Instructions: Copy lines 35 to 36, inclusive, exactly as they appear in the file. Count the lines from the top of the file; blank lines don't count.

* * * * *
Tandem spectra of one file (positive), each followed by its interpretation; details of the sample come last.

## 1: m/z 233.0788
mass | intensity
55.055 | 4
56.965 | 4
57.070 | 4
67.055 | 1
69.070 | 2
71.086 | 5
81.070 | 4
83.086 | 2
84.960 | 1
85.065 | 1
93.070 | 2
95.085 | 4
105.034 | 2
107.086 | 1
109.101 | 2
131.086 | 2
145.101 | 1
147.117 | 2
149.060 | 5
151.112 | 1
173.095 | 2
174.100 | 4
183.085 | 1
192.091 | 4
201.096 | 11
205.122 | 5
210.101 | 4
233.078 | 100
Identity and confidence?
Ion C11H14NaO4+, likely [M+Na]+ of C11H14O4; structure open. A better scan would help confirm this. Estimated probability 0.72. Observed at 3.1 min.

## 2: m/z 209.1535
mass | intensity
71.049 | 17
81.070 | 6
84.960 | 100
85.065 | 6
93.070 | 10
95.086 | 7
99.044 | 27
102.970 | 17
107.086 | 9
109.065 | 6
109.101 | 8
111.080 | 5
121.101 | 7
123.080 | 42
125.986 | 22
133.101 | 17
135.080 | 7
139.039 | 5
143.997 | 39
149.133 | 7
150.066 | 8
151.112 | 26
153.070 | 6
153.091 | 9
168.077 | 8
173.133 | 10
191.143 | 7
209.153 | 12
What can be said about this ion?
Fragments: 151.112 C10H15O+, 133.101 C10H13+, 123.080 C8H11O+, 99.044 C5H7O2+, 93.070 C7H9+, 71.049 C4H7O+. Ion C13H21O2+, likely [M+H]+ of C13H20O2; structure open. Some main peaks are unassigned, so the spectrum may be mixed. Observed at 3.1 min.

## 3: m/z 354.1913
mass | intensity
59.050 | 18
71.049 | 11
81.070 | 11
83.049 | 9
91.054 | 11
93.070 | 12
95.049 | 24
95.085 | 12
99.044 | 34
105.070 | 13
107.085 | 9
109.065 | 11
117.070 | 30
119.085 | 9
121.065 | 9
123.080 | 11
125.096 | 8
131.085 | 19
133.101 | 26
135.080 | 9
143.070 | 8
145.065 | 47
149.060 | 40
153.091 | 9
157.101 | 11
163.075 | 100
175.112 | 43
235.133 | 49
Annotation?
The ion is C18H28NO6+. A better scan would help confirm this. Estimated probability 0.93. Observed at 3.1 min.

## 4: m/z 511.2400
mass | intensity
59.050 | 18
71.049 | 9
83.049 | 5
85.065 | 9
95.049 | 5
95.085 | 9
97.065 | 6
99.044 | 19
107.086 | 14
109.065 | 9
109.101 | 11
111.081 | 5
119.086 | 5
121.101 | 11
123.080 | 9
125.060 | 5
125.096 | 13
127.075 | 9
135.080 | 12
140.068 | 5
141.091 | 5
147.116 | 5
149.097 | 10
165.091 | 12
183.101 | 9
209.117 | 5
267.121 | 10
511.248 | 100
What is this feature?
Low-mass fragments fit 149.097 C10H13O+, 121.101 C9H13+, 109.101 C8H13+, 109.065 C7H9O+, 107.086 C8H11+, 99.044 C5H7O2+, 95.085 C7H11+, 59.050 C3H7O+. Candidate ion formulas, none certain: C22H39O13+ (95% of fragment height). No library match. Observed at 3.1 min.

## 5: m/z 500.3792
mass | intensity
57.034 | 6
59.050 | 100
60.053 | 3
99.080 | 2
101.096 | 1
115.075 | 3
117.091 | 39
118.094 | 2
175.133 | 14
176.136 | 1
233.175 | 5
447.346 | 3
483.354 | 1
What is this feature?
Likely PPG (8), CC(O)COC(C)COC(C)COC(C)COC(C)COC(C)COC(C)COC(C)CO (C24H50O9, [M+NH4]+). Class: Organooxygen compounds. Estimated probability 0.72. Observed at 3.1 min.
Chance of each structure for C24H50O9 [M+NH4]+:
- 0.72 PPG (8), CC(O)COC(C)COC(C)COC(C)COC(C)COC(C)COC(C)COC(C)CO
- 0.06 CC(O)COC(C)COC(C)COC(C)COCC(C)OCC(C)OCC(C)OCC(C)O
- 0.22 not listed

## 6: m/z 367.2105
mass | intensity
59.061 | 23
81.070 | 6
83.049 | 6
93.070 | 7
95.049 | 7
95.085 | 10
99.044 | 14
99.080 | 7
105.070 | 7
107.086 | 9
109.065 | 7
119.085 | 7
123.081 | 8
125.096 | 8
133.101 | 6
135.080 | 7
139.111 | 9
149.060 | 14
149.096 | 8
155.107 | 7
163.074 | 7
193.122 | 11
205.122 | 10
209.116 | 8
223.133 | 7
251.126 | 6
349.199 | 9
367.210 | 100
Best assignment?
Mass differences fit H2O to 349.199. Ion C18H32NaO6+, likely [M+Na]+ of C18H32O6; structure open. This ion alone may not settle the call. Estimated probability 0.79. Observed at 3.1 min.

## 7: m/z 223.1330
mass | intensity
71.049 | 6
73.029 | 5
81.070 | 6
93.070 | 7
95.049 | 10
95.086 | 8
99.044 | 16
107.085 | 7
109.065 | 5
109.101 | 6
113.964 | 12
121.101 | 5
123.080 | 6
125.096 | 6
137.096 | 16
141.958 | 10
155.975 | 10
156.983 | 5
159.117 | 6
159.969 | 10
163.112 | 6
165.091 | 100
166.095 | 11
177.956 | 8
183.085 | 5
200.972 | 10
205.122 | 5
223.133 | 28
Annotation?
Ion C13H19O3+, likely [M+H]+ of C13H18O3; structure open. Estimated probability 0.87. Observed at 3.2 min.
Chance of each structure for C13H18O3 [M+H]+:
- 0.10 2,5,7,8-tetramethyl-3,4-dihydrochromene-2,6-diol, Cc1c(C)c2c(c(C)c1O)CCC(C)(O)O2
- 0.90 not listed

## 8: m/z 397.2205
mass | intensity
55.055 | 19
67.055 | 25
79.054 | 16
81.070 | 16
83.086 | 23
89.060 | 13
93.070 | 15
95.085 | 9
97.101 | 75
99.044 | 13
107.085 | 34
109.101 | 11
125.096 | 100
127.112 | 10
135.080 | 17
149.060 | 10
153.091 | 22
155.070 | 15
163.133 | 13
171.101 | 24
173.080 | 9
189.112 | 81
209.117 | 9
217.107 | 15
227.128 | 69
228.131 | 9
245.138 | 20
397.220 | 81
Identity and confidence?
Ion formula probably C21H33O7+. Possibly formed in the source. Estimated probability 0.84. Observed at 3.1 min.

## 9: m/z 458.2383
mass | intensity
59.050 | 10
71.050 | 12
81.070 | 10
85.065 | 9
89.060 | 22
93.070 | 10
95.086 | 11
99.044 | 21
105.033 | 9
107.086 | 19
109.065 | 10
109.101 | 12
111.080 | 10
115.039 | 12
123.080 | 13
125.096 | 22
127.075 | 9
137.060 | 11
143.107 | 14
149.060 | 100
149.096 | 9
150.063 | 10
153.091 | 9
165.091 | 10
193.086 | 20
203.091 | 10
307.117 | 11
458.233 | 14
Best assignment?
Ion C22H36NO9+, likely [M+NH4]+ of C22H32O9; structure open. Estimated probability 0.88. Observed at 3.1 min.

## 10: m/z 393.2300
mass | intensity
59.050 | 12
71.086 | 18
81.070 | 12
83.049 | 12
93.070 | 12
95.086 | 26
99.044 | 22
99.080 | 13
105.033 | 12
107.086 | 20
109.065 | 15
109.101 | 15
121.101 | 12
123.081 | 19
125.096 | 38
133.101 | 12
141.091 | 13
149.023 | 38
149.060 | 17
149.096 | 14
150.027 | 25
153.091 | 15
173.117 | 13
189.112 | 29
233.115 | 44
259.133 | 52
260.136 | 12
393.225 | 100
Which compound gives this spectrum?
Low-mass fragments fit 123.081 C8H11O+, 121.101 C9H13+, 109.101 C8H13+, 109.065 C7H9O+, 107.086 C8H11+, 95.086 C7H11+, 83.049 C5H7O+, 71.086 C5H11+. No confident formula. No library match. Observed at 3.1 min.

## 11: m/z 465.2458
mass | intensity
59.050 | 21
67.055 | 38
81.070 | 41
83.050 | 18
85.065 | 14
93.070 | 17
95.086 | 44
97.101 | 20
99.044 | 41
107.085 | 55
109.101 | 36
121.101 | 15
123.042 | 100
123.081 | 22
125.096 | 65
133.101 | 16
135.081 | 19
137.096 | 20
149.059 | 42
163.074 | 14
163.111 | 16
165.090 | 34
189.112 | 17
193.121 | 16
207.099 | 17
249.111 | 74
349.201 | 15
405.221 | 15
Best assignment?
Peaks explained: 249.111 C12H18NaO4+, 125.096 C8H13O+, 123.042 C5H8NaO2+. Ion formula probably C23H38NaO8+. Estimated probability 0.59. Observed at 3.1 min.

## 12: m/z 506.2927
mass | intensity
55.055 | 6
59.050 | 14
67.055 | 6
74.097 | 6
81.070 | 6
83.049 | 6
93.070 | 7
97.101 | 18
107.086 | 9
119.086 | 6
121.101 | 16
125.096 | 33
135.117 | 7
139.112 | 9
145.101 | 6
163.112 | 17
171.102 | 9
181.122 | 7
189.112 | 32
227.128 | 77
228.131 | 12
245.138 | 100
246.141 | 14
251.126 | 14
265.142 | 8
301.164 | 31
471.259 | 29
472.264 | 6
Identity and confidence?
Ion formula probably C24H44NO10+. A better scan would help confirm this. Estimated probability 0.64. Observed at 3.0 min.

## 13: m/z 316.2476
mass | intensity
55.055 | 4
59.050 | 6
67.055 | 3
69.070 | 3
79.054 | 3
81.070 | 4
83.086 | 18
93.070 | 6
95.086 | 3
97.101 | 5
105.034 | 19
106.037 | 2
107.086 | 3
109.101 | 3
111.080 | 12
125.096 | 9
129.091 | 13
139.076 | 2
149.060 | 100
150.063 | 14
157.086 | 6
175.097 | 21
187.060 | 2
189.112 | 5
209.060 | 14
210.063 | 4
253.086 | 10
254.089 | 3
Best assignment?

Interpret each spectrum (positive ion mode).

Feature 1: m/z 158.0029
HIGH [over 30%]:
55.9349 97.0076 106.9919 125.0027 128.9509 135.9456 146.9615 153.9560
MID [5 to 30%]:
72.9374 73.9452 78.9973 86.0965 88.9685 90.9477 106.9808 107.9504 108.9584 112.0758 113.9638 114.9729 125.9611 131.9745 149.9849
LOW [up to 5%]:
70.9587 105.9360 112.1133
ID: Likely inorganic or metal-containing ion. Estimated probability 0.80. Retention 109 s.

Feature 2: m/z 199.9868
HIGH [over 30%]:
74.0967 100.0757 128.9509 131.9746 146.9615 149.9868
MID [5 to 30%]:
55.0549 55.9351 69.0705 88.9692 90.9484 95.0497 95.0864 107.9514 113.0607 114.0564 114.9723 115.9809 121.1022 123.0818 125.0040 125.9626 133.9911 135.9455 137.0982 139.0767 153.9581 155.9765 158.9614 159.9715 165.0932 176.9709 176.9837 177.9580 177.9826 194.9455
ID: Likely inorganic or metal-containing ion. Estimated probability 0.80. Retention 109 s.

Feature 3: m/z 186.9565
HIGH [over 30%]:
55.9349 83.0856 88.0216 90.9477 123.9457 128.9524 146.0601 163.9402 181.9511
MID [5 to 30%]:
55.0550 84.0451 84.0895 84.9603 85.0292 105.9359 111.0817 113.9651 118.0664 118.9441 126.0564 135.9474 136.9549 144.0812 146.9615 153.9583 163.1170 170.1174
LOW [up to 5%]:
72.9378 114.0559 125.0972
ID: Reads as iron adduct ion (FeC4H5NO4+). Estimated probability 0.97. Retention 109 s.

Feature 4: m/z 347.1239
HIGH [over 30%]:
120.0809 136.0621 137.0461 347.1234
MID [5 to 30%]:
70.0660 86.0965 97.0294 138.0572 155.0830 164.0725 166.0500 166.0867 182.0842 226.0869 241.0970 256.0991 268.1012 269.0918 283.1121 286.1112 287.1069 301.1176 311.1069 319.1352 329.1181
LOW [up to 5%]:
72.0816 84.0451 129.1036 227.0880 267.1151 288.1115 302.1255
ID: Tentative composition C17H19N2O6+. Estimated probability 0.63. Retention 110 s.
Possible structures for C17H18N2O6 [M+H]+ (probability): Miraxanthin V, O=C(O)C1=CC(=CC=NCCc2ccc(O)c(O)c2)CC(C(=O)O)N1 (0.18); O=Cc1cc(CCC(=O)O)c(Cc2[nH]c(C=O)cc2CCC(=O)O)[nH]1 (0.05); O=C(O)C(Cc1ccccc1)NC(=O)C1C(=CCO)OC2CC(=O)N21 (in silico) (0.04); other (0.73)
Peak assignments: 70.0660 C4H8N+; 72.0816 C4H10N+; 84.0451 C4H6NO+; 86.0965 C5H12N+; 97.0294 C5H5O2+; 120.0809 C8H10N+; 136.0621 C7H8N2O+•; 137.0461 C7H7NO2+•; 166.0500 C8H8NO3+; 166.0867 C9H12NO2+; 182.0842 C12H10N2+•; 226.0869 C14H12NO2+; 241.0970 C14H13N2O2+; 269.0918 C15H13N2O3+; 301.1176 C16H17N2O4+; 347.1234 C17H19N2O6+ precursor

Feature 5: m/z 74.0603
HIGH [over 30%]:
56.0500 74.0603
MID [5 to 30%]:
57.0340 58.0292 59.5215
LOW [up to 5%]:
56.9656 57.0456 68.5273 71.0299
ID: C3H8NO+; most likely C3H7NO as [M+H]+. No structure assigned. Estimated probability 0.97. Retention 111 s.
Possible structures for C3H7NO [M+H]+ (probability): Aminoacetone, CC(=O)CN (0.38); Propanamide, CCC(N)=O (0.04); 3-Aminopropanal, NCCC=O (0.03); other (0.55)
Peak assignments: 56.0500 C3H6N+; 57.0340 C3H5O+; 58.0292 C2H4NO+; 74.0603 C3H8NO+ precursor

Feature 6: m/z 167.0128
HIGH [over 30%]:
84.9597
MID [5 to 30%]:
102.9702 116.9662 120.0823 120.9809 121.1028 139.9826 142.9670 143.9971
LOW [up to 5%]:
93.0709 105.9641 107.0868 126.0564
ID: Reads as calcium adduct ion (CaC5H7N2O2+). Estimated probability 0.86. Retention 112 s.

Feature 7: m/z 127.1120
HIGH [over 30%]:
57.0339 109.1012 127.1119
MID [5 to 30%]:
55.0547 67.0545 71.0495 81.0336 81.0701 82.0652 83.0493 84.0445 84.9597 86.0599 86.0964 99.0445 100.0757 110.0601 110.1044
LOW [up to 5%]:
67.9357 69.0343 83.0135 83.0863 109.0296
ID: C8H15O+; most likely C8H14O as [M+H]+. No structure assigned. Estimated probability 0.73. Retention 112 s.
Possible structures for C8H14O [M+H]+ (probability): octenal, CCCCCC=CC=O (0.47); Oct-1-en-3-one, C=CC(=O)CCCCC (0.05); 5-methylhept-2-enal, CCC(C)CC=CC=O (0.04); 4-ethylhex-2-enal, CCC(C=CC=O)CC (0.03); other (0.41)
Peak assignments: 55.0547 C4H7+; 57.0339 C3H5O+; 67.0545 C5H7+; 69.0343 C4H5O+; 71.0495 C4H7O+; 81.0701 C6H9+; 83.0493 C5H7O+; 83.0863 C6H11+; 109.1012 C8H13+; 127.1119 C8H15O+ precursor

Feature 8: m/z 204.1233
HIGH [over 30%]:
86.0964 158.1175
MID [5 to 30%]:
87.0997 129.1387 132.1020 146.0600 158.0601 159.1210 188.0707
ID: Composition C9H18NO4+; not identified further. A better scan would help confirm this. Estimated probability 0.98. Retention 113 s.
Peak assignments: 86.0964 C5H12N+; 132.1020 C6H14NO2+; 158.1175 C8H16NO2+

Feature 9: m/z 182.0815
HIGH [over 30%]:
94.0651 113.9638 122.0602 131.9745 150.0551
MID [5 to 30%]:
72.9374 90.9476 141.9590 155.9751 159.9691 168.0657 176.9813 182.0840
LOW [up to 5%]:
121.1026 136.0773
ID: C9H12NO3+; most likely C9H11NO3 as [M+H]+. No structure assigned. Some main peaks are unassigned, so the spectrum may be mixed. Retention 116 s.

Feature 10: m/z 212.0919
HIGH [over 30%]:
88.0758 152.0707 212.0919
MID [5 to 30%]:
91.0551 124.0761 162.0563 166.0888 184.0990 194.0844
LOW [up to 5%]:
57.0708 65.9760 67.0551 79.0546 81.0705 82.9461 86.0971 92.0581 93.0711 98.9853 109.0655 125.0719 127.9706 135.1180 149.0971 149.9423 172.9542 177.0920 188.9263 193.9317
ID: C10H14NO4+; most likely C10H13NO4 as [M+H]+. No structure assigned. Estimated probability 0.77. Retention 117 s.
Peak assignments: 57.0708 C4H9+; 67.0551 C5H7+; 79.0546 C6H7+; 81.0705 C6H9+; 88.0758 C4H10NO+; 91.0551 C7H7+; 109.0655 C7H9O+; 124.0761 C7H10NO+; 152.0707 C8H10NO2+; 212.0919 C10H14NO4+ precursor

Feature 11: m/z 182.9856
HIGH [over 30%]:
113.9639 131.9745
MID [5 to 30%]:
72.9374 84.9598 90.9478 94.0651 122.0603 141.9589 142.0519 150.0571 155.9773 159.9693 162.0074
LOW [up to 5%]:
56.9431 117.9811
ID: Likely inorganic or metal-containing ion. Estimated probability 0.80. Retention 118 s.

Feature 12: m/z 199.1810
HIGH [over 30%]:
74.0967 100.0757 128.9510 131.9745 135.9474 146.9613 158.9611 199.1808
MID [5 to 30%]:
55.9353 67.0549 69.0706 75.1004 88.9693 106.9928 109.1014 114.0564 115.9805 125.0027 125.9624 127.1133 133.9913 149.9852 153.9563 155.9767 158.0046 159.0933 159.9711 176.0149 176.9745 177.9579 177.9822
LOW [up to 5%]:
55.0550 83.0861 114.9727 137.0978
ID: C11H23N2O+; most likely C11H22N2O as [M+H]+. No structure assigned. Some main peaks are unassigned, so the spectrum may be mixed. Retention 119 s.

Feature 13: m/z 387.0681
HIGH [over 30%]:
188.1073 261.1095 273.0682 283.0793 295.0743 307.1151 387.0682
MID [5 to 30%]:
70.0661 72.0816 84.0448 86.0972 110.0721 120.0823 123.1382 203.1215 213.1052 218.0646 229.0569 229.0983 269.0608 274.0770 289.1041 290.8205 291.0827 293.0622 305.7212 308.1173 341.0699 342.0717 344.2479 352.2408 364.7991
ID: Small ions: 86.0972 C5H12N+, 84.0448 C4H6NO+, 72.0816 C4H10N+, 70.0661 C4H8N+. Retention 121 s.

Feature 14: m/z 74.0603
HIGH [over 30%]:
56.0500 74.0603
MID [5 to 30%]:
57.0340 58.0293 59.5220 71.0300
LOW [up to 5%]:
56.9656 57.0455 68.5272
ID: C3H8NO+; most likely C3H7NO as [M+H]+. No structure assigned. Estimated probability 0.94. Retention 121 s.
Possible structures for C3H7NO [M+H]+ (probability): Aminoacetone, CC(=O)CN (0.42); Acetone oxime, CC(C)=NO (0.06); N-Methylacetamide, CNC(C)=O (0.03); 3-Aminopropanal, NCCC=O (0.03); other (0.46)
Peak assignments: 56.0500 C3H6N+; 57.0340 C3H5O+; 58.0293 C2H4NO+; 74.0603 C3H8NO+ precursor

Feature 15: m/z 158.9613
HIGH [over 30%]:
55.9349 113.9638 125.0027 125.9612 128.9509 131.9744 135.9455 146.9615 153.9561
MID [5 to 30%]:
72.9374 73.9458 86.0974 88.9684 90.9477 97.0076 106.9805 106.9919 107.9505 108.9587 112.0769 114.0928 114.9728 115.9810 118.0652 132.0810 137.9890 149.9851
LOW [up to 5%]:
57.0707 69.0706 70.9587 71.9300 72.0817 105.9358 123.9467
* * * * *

mass | intensity
71.049 | 17